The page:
Antonio Delgado Is A Rhodes Scholar Running For Congress. The GOP Calls Him A ‘Big-City Rapper’

Antonio Delgado Is A Rhodes Scholar Running For Congress. The GOP Calls Him A ‘Big-City Rapper’

At one point in his life for a brief period, Antonio Delgado was a hip-hop artist. He is also a Rhodes Scholar. Mind you, only 32 people a year are chosen from the U.S. to participate in the Rhodes Scholar program at Oxford University in the U.K. It’s a major achievement and distinction. Raised in Schenectady, rural New York, Delgado also holds a Harvard Law School degree.

A Democrat, Delgado is running for Congress in a swing district where more than 84 percent of the population is white — New York’s 19th Congressional District. During the campaign leading to the November elections, his GOP opponent has decided to focus on Delgado’s flash-in-the-pan career as a rapper. He insists on constantly calling Delgado a “big-city- rapper.”

“The National Republican Congressional Committee last week released its second political attack ad against  Delgado, a Democrat, waiting all of six seconds before it labeled him a ‘big-city rapper,’” the New York Times reported.

The first ad shows images of Delgado the candidate and Delgado, formerly known as A.D. the Voice, using Delgado’s lyrics from a decade ago to “suggest that he is misogynistic, racist, and unAmerican.”

For example, Delgado says that he is “fighting for what’s fair and just,” followed by an old lyric, “gotcha sweatin’ this like ya having sex to a porno flick.” In another campaign line, Delgado (the candidate) says, “we owe it to our country to restore the American Dream.” The Republican candidate tries to detract from that message with a clip of AD the Voice saying “criticize — it’s what a patriot does” and “God Bless Iraq.”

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Antonio Delgado. Photo: Delgado For Congress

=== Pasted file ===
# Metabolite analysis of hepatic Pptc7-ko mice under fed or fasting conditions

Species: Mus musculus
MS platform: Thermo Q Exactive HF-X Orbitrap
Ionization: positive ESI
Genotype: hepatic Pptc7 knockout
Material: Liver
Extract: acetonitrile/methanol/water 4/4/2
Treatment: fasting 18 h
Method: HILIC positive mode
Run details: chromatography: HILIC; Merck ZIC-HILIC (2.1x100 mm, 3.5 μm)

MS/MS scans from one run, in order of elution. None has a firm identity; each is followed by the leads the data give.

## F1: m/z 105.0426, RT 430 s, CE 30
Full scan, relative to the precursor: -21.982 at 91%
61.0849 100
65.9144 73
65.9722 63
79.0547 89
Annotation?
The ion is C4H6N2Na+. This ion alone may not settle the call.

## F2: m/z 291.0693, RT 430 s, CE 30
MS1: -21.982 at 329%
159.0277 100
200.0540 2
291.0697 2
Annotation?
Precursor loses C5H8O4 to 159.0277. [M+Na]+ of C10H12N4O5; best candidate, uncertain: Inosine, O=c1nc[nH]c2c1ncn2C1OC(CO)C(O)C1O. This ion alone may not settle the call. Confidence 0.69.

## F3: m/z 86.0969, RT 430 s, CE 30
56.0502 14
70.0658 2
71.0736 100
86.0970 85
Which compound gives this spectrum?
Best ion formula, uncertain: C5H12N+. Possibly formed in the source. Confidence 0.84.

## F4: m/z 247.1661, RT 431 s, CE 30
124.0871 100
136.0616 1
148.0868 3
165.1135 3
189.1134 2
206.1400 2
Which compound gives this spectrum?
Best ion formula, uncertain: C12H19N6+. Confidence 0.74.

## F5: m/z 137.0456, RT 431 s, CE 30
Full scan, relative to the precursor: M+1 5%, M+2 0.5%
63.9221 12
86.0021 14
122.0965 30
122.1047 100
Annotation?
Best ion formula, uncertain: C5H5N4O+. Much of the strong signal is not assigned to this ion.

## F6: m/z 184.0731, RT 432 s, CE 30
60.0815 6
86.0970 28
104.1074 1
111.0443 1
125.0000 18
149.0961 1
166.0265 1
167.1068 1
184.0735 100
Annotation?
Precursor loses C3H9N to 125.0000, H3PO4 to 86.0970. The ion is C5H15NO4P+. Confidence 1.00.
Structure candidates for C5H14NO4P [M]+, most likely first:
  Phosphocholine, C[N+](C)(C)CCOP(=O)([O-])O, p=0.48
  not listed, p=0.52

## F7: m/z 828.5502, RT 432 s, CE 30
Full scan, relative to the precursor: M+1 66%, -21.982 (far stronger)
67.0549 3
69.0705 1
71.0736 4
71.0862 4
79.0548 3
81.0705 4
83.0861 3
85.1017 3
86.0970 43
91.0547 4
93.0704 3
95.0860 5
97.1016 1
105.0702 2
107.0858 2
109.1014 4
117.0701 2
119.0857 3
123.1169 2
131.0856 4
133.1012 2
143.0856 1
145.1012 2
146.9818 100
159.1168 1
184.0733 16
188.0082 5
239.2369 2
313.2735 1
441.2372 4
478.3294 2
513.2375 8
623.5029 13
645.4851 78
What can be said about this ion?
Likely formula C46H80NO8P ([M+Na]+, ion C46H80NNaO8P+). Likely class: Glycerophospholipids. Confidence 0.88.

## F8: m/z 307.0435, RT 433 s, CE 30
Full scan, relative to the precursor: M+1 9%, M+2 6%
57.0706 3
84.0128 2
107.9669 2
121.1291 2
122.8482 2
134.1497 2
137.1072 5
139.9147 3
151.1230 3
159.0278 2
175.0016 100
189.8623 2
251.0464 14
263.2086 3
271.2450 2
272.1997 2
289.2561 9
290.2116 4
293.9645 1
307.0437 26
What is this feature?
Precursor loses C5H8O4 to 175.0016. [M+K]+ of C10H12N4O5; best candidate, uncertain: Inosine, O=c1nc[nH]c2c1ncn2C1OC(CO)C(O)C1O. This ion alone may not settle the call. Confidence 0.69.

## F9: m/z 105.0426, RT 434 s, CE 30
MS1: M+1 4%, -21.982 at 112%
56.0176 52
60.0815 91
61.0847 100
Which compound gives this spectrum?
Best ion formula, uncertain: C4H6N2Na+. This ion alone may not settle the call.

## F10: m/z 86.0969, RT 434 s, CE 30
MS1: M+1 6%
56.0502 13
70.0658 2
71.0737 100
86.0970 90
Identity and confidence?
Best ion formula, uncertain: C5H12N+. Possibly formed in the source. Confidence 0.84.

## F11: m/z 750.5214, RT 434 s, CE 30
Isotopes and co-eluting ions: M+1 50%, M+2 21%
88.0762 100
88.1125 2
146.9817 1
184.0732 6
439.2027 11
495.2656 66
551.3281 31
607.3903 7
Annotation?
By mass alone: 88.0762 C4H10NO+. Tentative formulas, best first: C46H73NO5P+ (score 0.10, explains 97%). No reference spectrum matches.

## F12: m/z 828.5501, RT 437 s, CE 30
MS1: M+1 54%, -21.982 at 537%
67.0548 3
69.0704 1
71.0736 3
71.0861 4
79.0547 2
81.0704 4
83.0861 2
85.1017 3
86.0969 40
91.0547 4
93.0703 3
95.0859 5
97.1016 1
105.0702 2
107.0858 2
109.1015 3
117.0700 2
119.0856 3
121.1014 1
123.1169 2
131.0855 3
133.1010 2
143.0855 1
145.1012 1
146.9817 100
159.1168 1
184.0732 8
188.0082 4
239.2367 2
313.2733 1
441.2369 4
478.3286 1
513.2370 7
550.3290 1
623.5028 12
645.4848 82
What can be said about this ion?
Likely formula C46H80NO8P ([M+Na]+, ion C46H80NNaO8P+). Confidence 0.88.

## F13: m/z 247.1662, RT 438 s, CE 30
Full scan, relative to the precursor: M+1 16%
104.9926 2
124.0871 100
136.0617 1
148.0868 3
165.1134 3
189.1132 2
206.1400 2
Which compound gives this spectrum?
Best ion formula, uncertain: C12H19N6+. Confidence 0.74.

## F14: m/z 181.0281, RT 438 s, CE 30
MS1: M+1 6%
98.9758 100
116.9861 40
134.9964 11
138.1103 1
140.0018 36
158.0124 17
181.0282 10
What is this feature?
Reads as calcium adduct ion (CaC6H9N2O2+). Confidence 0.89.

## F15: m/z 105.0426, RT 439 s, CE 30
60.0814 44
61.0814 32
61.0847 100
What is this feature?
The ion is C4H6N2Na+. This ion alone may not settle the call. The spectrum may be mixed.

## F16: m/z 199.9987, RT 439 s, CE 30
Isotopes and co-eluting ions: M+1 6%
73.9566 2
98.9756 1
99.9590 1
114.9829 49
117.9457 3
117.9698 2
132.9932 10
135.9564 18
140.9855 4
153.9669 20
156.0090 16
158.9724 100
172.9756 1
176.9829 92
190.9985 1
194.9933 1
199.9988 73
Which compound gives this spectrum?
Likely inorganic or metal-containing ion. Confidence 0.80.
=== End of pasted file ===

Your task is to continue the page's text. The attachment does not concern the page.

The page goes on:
“The video ads have injected elements of race and identity in a contest already fraught with national implications: The race between Delgado and the Republican incumbent, Rep. John Faso, is thought to be a toss up, so both parties are heavily invested in the district,” the NYT reported.

Not everyone is happy with the ads. Twenty clergy members have denounced them, and a radio station in Woodstock refused to air a radio spot critical of Delgado, the NYT reported.

This turn of events has disheartened Delgado. “All of this has made Mr. Delgado — a lawyer, Rhodes scholar and Harvard Law graduate — weary and reflective of the divisions in the nation,” the NYT reported:

“I’m not going to lie — I’m tired,” Delgado told four dozen supporters. “Not from the campaign. I love the campaign and the energy we are experiencing across this district. But we are at each other’s throats right now in this country. There is a degree of partisanship and chaos, ugliness and nastiness, the likes of which I don’t think I’ve seen.”

Instead of helping the Faso campaign, the ads seem to have helped Delgado. “Since the first radio ad started airing in July, Delgado campaign officials said they have seen a shot of energy. In August, some 500 volunteers knocked on 13,000 doors and made 32,000 phone calls,” the NYT reported.

Delgado has called on Faso to denounce the negative ads, but Faso has declined. He is not backing down on his criticism of Delgado’s rap lyrics. “It’s important for him to explain his words,” Faso said.